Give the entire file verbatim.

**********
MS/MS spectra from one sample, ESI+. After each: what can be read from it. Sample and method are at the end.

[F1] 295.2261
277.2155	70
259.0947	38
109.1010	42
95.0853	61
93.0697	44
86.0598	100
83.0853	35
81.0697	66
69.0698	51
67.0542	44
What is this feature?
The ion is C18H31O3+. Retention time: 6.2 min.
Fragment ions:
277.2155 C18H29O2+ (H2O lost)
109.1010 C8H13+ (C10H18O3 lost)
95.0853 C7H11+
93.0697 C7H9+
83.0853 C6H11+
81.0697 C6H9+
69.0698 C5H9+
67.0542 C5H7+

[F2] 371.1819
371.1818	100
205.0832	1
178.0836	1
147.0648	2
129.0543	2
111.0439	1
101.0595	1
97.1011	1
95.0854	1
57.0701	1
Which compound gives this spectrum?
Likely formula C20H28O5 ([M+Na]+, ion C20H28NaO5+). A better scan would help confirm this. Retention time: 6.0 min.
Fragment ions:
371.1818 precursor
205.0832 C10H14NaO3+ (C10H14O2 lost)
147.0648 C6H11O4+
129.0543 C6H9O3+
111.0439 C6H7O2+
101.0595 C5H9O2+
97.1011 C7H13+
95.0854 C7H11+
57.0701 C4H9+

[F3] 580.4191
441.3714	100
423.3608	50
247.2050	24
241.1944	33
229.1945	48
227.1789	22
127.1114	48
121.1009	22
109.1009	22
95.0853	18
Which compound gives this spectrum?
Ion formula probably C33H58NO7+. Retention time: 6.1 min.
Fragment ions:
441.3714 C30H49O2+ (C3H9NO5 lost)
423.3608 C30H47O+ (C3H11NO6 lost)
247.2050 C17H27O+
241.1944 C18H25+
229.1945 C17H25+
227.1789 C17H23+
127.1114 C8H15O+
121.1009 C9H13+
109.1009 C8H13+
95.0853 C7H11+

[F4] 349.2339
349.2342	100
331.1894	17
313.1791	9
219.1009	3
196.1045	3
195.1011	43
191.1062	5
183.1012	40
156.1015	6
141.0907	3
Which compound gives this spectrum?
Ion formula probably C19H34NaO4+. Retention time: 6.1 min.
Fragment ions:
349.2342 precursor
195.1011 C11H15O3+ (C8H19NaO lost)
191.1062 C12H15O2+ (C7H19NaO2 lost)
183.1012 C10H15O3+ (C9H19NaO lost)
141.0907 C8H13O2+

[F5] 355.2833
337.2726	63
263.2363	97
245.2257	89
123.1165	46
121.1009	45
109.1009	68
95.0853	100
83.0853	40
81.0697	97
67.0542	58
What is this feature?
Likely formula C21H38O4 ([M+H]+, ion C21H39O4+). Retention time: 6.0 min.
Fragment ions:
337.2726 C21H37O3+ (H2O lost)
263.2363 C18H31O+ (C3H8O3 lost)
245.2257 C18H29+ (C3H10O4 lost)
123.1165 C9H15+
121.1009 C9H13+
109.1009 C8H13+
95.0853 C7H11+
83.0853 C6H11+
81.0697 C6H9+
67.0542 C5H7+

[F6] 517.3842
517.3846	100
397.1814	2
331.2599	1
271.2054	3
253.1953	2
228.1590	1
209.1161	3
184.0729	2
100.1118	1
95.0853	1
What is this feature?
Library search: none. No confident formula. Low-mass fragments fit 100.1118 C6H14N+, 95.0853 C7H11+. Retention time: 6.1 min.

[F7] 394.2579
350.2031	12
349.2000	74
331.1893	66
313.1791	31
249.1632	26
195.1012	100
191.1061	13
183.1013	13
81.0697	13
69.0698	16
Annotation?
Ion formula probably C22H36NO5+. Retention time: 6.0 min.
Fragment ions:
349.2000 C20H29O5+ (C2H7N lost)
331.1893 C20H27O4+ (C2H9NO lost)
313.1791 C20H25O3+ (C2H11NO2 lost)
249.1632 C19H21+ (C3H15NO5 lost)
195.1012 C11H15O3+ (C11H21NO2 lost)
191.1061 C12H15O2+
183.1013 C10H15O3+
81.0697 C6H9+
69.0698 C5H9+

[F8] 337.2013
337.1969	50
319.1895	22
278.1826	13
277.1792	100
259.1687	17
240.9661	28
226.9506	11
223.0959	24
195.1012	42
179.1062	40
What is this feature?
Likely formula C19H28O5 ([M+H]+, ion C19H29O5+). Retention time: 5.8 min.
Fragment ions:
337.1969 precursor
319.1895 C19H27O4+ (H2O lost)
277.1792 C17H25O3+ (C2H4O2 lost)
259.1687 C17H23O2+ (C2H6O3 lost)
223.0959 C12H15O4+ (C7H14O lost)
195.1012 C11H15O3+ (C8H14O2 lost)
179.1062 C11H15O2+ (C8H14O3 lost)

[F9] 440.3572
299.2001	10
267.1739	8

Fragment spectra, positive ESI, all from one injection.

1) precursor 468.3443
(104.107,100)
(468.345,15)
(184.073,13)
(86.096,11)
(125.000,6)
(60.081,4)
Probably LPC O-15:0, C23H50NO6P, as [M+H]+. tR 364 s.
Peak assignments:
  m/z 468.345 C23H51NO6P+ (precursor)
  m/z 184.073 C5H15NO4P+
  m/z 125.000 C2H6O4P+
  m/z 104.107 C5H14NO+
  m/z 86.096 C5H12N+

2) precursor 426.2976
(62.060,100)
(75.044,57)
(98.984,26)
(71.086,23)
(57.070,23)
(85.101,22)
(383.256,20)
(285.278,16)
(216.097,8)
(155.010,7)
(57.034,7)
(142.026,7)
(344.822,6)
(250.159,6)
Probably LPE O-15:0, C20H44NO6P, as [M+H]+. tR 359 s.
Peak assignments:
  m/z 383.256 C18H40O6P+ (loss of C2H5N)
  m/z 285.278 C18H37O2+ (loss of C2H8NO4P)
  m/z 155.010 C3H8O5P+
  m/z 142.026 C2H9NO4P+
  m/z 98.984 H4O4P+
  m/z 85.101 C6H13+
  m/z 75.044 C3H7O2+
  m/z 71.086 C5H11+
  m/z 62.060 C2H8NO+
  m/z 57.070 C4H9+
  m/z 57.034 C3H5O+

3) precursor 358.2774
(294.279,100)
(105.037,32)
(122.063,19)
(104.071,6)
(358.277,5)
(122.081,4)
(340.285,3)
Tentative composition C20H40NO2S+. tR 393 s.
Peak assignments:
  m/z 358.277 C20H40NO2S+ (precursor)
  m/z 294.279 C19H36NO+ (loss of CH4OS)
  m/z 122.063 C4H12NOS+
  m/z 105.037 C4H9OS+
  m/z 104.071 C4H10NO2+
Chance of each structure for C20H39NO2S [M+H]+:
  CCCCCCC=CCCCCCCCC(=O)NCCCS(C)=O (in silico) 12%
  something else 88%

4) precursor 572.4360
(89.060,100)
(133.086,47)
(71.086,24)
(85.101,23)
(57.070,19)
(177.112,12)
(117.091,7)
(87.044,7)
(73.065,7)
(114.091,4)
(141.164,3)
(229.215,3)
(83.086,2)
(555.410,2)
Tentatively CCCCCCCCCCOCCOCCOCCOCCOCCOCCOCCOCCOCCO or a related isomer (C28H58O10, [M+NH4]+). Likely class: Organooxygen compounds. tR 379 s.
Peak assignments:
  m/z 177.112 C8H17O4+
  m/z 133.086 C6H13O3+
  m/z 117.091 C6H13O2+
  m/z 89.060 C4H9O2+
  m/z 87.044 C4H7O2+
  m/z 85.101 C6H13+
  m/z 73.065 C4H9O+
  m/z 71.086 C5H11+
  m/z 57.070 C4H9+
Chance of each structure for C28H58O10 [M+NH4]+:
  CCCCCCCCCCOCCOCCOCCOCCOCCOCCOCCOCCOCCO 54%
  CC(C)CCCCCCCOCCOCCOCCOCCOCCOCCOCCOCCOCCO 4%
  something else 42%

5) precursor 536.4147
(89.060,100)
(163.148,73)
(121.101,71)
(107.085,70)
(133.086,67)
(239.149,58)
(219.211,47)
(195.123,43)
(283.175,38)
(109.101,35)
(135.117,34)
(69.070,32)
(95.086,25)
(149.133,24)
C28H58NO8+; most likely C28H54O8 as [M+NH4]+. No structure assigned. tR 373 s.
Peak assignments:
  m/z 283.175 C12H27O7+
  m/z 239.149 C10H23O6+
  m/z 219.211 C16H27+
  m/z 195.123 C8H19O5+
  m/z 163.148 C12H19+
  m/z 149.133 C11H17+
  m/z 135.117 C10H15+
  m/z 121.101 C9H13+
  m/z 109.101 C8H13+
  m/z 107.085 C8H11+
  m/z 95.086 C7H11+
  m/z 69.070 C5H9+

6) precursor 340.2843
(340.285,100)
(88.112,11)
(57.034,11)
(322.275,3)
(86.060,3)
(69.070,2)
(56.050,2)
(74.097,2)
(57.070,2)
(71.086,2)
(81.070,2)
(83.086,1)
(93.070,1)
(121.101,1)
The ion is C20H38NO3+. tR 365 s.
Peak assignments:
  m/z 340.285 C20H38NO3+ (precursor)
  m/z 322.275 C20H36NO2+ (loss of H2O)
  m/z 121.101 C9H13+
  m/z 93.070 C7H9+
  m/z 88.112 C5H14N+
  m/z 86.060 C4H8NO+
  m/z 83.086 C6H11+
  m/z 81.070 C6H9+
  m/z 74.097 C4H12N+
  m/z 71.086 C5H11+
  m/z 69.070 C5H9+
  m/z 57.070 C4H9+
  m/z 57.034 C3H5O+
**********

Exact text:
MS/MS spectra from one sample, ESI+. After each: what can be read from it. Sample and method are at the end.

[F1] 295.2261
277.2155	70
259.0947	38
109.1010	42
95.0853	61
93.0697	44
86.0598	100
83.0853	35
81.0697	66
69.0698	51
67.0542	44
What is this feature?
The ion is C18H31O3+. Retention time: 6.2 min.
Fragment ions:
277.2155 C18H29O2+ (H2O lost)
109.1010 C8H13+ (C10H18O3 lost)
95.0853 C7H11+
93.0697 C7H9+
83.0853 C6H11+
81.0697 C6H9+
69.0698 C5H9+
67.0542 C5H7+

[F2] 371.1819
371.1818	100
205.0832	1
178.0836	1
147.0648	2
129.0543	2
111.0439	1
101.0595	1
97.1011	1
95.0854	1
57.0701	1
Which compound gives this spectrum?
Likely formula C20H28O5 ([M+Na]+, ion C20H28NaO5+). A better scan would help confirm this. Retention time: 6.0 min.
Fragment ions:
371.1818 precursor
205.0832 C10H14NaO3+ (C10H14O2 lost)
147.0648 C6H11O4+
129.0543 C6H9O3+
111.0439 C6H7O2+
101.0595 C5H9O2+
97.1011 C7H13+
95.0854 C7H11+
57.0701 C4H9+

[F3] 580.4191
441.3714	100
423.3608	50
247.2050	24
241.1944	33
229.1945	48
227.1789	22
127.1114	48
121.1009	22
109.1009	22
95.0853	18
Which compound gives this spectrum?
Ion formula probably C33H58NO7+. Retention time: 6.1 min.
Fragment ions:
441.3714 C30H49O2+ (C3H9NO5 lost)
423.3608 C30H47O+ (C3H11NO6 lost)
247.2050 C17H27O+
241.1944 C18H25+
229.1945 C17H25+
227.1789 C17H23+
127.1114 C8H15O+
121.1009 C9H13+
109.1009 C8H13+
95.0853 C7H11+

[F4] 349.2339
349.2342	100
331.1894	17
313.1791	9
219.1009	3
196.1045	3
195.1011	43
191.1062	5
183.1012	40
156.1015	6
141.0907	3
Which compound gives this spectrum?
Ion formula probably C19H34NaO4+. Retention time: 6.1 min.
Fragment ions:
349.2342 precursor
195.1011 C11H15O3+ (C8H19NaO lost)
191.1062 C12H15O2+ (C7H19NaO2 lost)
183.1012 C10H15O3+ (C9H19NaO lost)
141.0907 C8H13O2+

[F5] 355.2833
337.2726	63
263.2363	97
245.2257	89
123.1165	46
121.1009	45
109.1009	68
95.0853	100
83.0853	40
81.0697	97
67.0542	58
What is this feature?
Likely formula C21H38O4 ([M+H]+, ion C21H39O4+). Retention time: 6.0 min.
Fragment ions:
337.2726 C21H37O3+ (H2O lost)
263.2363 C18H31O+ (C3H8O3 lost)
245.2257 C18H29+ (C3H10O4 lost)
123.1165 C9H15+
121.1009 C9H13+
109.1009 C8H13+
95.0853 C7H11+
83.0853 C6H11+
81.0697 C6H9+
67.0542 C5H7+

[F6] 517.3842
517.3846	100
397.1814	2
331.2599	1
271.2054	3
253.1953	2
228.1590	1
209.1161	3
184.0729	2
100.1118	1
95.0853	1
What is this feature?
Library search: none. No confident formula. Low-mass fragments fit 100.1118 C6H14N+, 95.0853 C7H11+. Retention time: 6.1 min.

[F7] 394.2579
350.2031	12
349.2000	74
331.1893	66
313.1791	31
249.1632	26
195.1012	100
191.1061	13
183.1013	13
81.0697	13
69.0698	16
Annotation?
Ion formula probably C22H36NO5+. Retention time: 6.0 min.
Fragment ions:
349.2000 C20H29O5+ (C2H7N lost)
331.1893 C20H27O4+ (C2H9NO lost)
313.1791 C20H25O3+ (C2H11NO2 lost)
249.1632 C19H21+ (C3H15NO5 lost)
195.1012 C11H15O3+ (C11H21NO2 lost)
191.1061 C12H15O2+
183.1013 C10H15O3+
81.0697 C6H9+
69.0698 C5H9+

[F8] 337.2013
337.1969	50
319.1895	22
278.1826	13
277.1792	100
259.1687	17
240.9661	28
226.9506	11
223.0959	24
195.1012	42
179.1062	40
What is this feature?
Likely formula C19H28O5 ([M+H]+, ion C19H29O5+). Retention time: 5.8 min.
Fragment ions:
337.1969 precursor
319.1895 C19H27O4+ (H2O lost)
277.1792 C17H25O3+ (C2H4O2 lost)
259.1687 C17H23O2+ (C2H6O3 lost)
223.0959 C12H15O4+ (C7H14O lost)
195.1012 C11H15O3+ (C8H14O2 lost)
179.1062 C11H15O2+ (C8H14O3 lost)

[F9] 440.3572
299.2001	10
267.1739	8

Fragment spectra, positive ESI, all from one injection.

1) precursor 468.3443
(104.107,100)
(468.345,15)
(184.073,13)
(86.096,11)
(125.000,6)
(60.081,4)
Probably LPC O-15:0, C23H50NO6P, as [M+H]+. tR 364 s.
Peak assignments:
  m/z 468.345 C23H51NO6P+ (precursor)
  m/z 184.073 C5H15NO4P+
  m/z 125.000 C2H6O4P+
  m/z 104.107 C5H14NO+
  m/z 86.096 C5H12N+

2) precursor 426.2976
(62.060,100)
(75.044,57)
(98.984,26)
(71.086,23)
(57.070,23)
(85.101,22)
(383.256,20)
(285.278,16)
(216.097,8)
(155.010,7)
(57.034,7)
(142.026,7)
(344.822,6)
(250.159,6)
Probably LPE O-15:0, C20H44NO6P, as [M+H]+. tR 359 s.
Peak assignments:
  m/z 383.256 C18H40O6P+ (loss of C2H5N)
  m/z 285.278 C18H37O2+ (loss of C2H8NO4P)
  m/z 155.010 C3H8O5P+
  m/z 142.026 C2H9NO4P+
  m/z 98.984 H4O4P+
  m/z 85.101 C6H13+
  m/z 75.044 C3H7O2+
  m/z 71.086 C5H11+
  m/z 62.060 C2H8NO+
  m/z 57.070 C4H9+
  m/z 57.034 C3H5O+

3) precursor 358.2774
(294.279,100)
(105.037,32)
(122.063,19)
(104.071,6)
(358.277,5)
(122.081,4)
(340.285,3)
Tentative composition C20H40NO2S+. tR 393 s.
Peak assignments:
  m/z 358.277 C20H40NO2S+ (precursor)
  m/z 294.279 C19H36NO+ (loss of CH4OS)
  m/z 122.063 C4H12NOS+
  m/z 105.037 C4H9OS+
  m/z 104.071 C4H10NO2+
Chance of each structure for C20H39NO2S [M+H]+:
  CCCCCCC=CCCCCCCCC(=O)NCCCS(C)=O (in silico) 12%
  something else 88%

4) precursor 572.4360
(89.060,100)
(133.086,47)
(71.086,24)
(85.101,23)
(57.070,19)
(177.112,12)
(117.091,7)
(87.044,7)
(73.065,7)
(114.091,4)
(141.164,3)
(229.215,3)
(83.086,2)
(555.410,2)
Tentatively CCCCCCCCCCOCCOCCOCCOCCOCCOCCOCCOCCOCCO or a related isomer (C28H58O10, [M+NH4]+). Likely class: Organooxygen compounds. tR 379 s.
Peak assignments:
  m/z 177.112 C8H17O4+
  m/z 133.086 C6H13O3+
  m/z 117.091 C6H13O2+
  m/z 89.060 C4H9O2+
  m/z 87.044 C4H7O2+
  m/z 85.101 C6H13+
  m/z 73.065 C4H9O+
  m/z 71.086 C5H11+
  m/z 57.070 C4H9+
Chance of each structure for C28H58O10 [M+NH4]+:
  CCCCCCCCCCOCCOCCOCCOCCOCCOCCOCCOCCOCCO 54%
  CC(C)CCCCCCCOCCOCCOCCOCCOCCOCCOCCOCCOCCO 4%
  something else 42%

5) precursor 536.4147
(89.060,100)
(163.148,73)
(121.101,71)
(107.085,70)
(133.086,67)
(239.149,58)
(219.211,47)
(195.123,43)
(283.175,38)
(109.101,35)
(135.117,34)
(69.070,32)
(95.086,25)
(149.133,24)
C28H58NO8+; most likely C28H54O8 as [M+NH4]+. No structure assigned. tR 373 s.
Peak assignments:
  m/z 283.175 C12H27O7+
  m/z 239.149 C10H23O6+
  m/z 219.211 C16H27+
  m/z 195.123 C8H19O5+
  m/z 163.148 C12H19+
  m/z 149.133 C11H17+
  m/z 135.117 C10H15+
  m/z 121.101 C9H13+
  m/z 109.101 C8H13+
  m/z 107.085 C8H11+
  m/z 95.086 C7H11+
  m/z 69.070 C5H9+

6) precursor 340.2843
(340.285,100)
(88.112,11)
(57.034,11)
(322.275,3)
(86.060,3)
(69.070,2)
(56.050,2)
(74.097,2)
(57.070,2)
(71.086,2)
(81.070,2)
(83.086,1)
(93.070,1)
(121.101,1)
The ion is C20H38NO3+. tR 365 s.
Peak assignments:
  m/z 340.285 C20H38NO3+ (precursor)
  m/z 322.275 C20H36NO2+ (loss of H2O)
  m/z 121.101 C9H13+
  m/z 93.070 C7H9+
  m/z 88.112 C5H14N+
  m/z 86.060 C4H8NO+
  m/z 83.086 C6H11+
  m/z 81.070 C6H9+
  m/z 74.097 C4H12N+
  m/z 71.086 C5H11+
  m/z 69.070 C5H9+
  m/z 57.070 C4H9+
  m/z 57.034 C3H5O+